Coming to Terms With Our History


Recently on Facebook I saw a picture of a statue of Christopher Columbus in Buffalo covered in red paint.  It is pictured above.  The person who posted the photo wrote “When good things happen to bad people.”  The responses to the post were similar.

I have also seen a variety of Facebook posts by folks who demand that monuments of Confederate soldiers and anyone who owned slaves be torn down immediately.  These folks reject the idea of contextualizing the monuments or deliberating about how they should be handled.  Sadly, many of these folks identify themselves in their Facebook bios as history and social studies teachers.

Perhaps the time for civil conversation is over. Maybe the monuments should come down–Lee, Stonewall, Washington, Jefferson, Columbus, etc….  Maybe as one teacher put it, the “erasing history” mantra is getting old.  Frankly, it scares me that these history and social studies teachers might be bringing such views into their classrooms.  And let me be clear–this is not about white supremacy.  This is about a civil debate how to handle these monuments that bring good history to bear on their meaning and purpose.

I thought about these Facebook posts again after I read Robert Kuttner‘s recent piece at Huffington Post.  Kuttner is the co-editor of the progressive magazine American Prospect, but he is also the guy who landed the last interview with Alt-right policy wonk Steve Bannon before the Trump senior adviser was fired.  Kuttner worries that we are playing directly into Bannon’s hands on this whole monument debate.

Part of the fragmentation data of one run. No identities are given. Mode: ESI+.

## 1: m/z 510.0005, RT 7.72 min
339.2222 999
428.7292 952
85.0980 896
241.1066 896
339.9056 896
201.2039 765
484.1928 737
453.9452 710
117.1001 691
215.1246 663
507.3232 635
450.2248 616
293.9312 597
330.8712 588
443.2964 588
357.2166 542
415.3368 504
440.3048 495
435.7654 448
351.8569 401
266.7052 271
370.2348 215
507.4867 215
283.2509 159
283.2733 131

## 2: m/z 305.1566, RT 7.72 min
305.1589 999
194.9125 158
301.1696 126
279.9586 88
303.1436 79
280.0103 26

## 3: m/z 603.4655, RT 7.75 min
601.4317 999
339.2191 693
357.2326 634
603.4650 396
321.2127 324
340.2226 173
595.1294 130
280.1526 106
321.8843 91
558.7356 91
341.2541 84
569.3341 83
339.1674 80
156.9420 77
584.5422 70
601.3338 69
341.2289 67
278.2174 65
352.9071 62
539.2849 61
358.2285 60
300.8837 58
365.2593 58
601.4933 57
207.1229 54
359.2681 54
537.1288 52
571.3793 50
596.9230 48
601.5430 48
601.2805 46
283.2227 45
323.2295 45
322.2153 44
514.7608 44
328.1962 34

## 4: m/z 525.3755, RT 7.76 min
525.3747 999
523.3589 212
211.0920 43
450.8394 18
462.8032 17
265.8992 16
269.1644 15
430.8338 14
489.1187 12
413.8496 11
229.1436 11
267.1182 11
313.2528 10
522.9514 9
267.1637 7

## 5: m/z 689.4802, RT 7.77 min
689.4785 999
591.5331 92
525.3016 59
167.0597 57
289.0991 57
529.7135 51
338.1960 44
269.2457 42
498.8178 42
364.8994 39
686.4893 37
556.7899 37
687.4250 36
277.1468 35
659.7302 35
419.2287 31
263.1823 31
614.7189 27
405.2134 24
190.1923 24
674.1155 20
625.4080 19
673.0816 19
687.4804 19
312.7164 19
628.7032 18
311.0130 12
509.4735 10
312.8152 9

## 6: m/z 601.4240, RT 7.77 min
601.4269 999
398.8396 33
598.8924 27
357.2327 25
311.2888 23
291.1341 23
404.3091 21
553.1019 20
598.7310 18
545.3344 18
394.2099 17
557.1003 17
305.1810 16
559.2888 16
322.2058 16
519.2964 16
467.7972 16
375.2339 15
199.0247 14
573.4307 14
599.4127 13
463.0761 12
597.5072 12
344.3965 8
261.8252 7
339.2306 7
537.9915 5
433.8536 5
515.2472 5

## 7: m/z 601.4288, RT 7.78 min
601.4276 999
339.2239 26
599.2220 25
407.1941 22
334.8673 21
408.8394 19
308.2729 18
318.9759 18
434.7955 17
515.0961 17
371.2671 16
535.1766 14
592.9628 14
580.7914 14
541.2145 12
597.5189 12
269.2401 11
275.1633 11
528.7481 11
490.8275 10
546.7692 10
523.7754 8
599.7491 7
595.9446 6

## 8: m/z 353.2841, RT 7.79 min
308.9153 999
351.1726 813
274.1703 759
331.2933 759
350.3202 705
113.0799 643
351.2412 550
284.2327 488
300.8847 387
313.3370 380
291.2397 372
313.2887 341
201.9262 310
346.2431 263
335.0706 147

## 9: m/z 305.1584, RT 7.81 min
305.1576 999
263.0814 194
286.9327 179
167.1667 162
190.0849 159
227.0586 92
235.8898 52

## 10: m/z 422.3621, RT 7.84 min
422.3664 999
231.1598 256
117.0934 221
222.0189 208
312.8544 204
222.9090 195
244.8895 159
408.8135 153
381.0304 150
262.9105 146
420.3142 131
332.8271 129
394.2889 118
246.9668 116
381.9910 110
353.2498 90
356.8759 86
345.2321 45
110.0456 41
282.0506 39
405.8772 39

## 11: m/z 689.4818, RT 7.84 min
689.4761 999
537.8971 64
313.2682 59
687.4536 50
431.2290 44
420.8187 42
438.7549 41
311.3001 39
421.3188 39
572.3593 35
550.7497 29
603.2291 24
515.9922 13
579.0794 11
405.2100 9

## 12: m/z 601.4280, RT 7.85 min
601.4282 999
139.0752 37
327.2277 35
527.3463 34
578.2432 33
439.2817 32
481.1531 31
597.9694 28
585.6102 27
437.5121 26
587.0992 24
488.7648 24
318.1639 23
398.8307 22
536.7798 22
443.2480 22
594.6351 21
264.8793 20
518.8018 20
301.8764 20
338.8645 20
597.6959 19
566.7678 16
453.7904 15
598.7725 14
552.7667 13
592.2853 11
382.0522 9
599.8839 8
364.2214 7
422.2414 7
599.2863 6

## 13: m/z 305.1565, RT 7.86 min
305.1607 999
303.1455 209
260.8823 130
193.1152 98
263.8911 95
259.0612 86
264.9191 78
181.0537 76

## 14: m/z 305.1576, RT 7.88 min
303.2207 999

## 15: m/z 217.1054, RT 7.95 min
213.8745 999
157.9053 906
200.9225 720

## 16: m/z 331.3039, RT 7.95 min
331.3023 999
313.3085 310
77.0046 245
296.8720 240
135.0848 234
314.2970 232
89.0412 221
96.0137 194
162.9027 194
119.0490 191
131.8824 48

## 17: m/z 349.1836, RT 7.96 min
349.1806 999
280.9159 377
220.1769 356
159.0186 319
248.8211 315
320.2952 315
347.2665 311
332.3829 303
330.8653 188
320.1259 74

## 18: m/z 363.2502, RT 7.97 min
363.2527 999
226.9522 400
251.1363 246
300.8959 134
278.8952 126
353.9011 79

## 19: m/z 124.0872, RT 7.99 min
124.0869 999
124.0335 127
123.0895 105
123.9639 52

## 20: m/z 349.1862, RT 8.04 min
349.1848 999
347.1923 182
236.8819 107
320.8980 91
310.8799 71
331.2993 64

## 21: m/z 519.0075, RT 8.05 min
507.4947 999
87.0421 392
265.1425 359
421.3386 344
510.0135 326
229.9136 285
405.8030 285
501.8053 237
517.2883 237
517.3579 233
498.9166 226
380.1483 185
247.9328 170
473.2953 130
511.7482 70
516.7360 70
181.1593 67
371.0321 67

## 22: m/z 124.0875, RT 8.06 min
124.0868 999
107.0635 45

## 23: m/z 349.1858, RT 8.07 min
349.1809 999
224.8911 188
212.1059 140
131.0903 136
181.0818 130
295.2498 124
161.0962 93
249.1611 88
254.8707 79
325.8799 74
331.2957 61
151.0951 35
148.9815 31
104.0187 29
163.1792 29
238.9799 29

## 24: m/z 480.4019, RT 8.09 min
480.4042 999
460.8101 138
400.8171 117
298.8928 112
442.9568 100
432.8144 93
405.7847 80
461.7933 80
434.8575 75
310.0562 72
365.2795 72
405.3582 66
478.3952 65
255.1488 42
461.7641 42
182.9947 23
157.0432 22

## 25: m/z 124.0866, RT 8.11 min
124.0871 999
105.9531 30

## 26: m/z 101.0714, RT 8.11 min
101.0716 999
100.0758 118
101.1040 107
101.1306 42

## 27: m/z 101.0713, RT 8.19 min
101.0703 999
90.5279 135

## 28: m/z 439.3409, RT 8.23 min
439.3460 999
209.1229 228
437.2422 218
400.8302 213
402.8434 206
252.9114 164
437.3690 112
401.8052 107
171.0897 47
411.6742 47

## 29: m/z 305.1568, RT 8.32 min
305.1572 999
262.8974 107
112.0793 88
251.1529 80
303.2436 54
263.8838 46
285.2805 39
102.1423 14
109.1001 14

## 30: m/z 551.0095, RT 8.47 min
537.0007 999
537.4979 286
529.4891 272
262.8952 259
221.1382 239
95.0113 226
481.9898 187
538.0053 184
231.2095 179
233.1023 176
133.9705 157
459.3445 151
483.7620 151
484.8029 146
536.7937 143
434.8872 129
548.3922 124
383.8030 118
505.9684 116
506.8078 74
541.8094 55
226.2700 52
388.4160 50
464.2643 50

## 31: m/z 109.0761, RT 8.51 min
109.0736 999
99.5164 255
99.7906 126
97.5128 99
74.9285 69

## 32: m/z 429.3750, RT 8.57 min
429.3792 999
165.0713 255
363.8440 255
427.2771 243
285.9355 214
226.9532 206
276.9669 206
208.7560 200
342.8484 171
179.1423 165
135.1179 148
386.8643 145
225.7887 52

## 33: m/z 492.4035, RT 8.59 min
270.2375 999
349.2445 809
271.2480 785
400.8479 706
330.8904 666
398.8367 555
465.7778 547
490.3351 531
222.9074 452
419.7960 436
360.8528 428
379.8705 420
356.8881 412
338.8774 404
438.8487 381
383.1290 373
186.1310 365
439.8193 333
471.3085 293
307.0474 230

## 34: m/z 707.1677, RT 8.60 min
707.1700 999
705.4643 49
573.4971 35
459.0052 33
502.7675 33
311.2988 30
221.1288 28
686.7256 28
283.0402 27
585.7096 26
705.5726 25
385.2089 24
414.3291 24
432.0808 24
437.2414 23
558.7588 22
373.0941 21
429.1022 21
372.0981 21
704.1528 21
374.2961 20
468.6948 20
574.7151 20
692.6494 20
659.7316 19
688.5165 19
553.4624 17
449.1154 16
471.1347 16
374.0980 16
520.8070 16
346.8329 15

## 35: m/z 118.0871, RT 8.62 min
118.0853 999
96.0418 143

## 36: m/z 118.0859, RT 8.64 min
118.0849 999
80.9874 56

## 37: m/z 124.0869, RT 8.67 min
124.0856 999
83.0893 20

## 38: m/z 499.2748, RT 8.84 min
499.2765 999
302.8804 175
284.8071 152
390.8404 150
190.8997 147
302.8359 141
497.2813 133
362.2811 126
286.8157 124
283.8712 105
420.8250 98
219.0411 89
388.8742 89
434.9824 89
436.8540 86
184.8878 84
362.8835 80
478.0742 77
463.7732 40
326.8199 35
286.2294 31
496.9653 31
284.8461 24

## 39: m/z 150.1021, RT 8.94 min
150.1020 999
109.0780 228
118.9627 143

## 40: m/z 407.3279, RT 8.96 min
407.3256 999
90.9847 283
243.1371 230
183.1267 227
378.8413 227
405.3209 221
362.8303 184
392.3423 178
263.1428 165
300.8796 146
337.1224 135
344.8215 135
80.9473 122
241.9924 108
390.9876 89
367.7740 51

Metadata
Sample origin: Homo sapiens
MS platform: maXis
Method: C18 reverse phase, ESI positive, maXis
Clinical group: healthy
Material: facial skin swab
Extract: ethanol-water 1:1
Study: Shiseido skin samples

Here is a taste:

Last week in Baltimore, some far-lefties took a sledgehammer to a statue of Christopher Columbus. A video uploaded to YouTube declared:

“Christopher Columbus symbolizes the initial invasion of European capitalism into the Western Hemisphere. Columbus initiated a centuries-old wave of terrorism, murder, genocide, rape, slavery, ecological degradation and capitalist exploitation of labor in the Americas. That Columbian wave of destruction continues on the backs of Indigenous, African-American and brown people.

“What kind of a culture clings to those monuments in 2017? Part of our evolution as humans requires tearing down monuments to destructive forces and tearing down systems that maintain them.”

Now, this requires some careful thought. The speaker is not entirely wrong, but he manages to sound like central casting’s parody of a lefty. Unless we all want to “return” to Europe or wherever our ancestors came from, America is our home and Columbus was among the first European explorers.

What’s required is a long-overdue process of truth, reconciliation and healing. Even before the latest outburst of virulent racial hate encouraged by our president, Confederate statues were coming down all over the former Confederacy. That’s a good start.

But do we really want to tear down statues of Washington, Jefferson and Columbus? In some ideal, utopian world, that may feel overdue. But in the real world of politics, will it contribute to healing―or serve as raw meat to the Bannons?

For better or worse, there is no central committee of American progressivism. Most of us may conclude that the right place to draw a bright line is at statutes commemorating the Confederacy and slavery. But that doesn’t stop people acting on their own behalf.

The bitter truth is that half the founding fathers held slaves. And the other half assented to the continuation of slavery under the Constitution. That’s why we had to fight a civil war almost a hundred years later.

We can’t undo that history. But we need to come to terms with it. And we need to  rectify the shameful parts of the legacy that live on in the present. I can’t believe that taking sledgehammers to statues of Washington, Jefferson, and Columbus will help.

Read the entire piece here.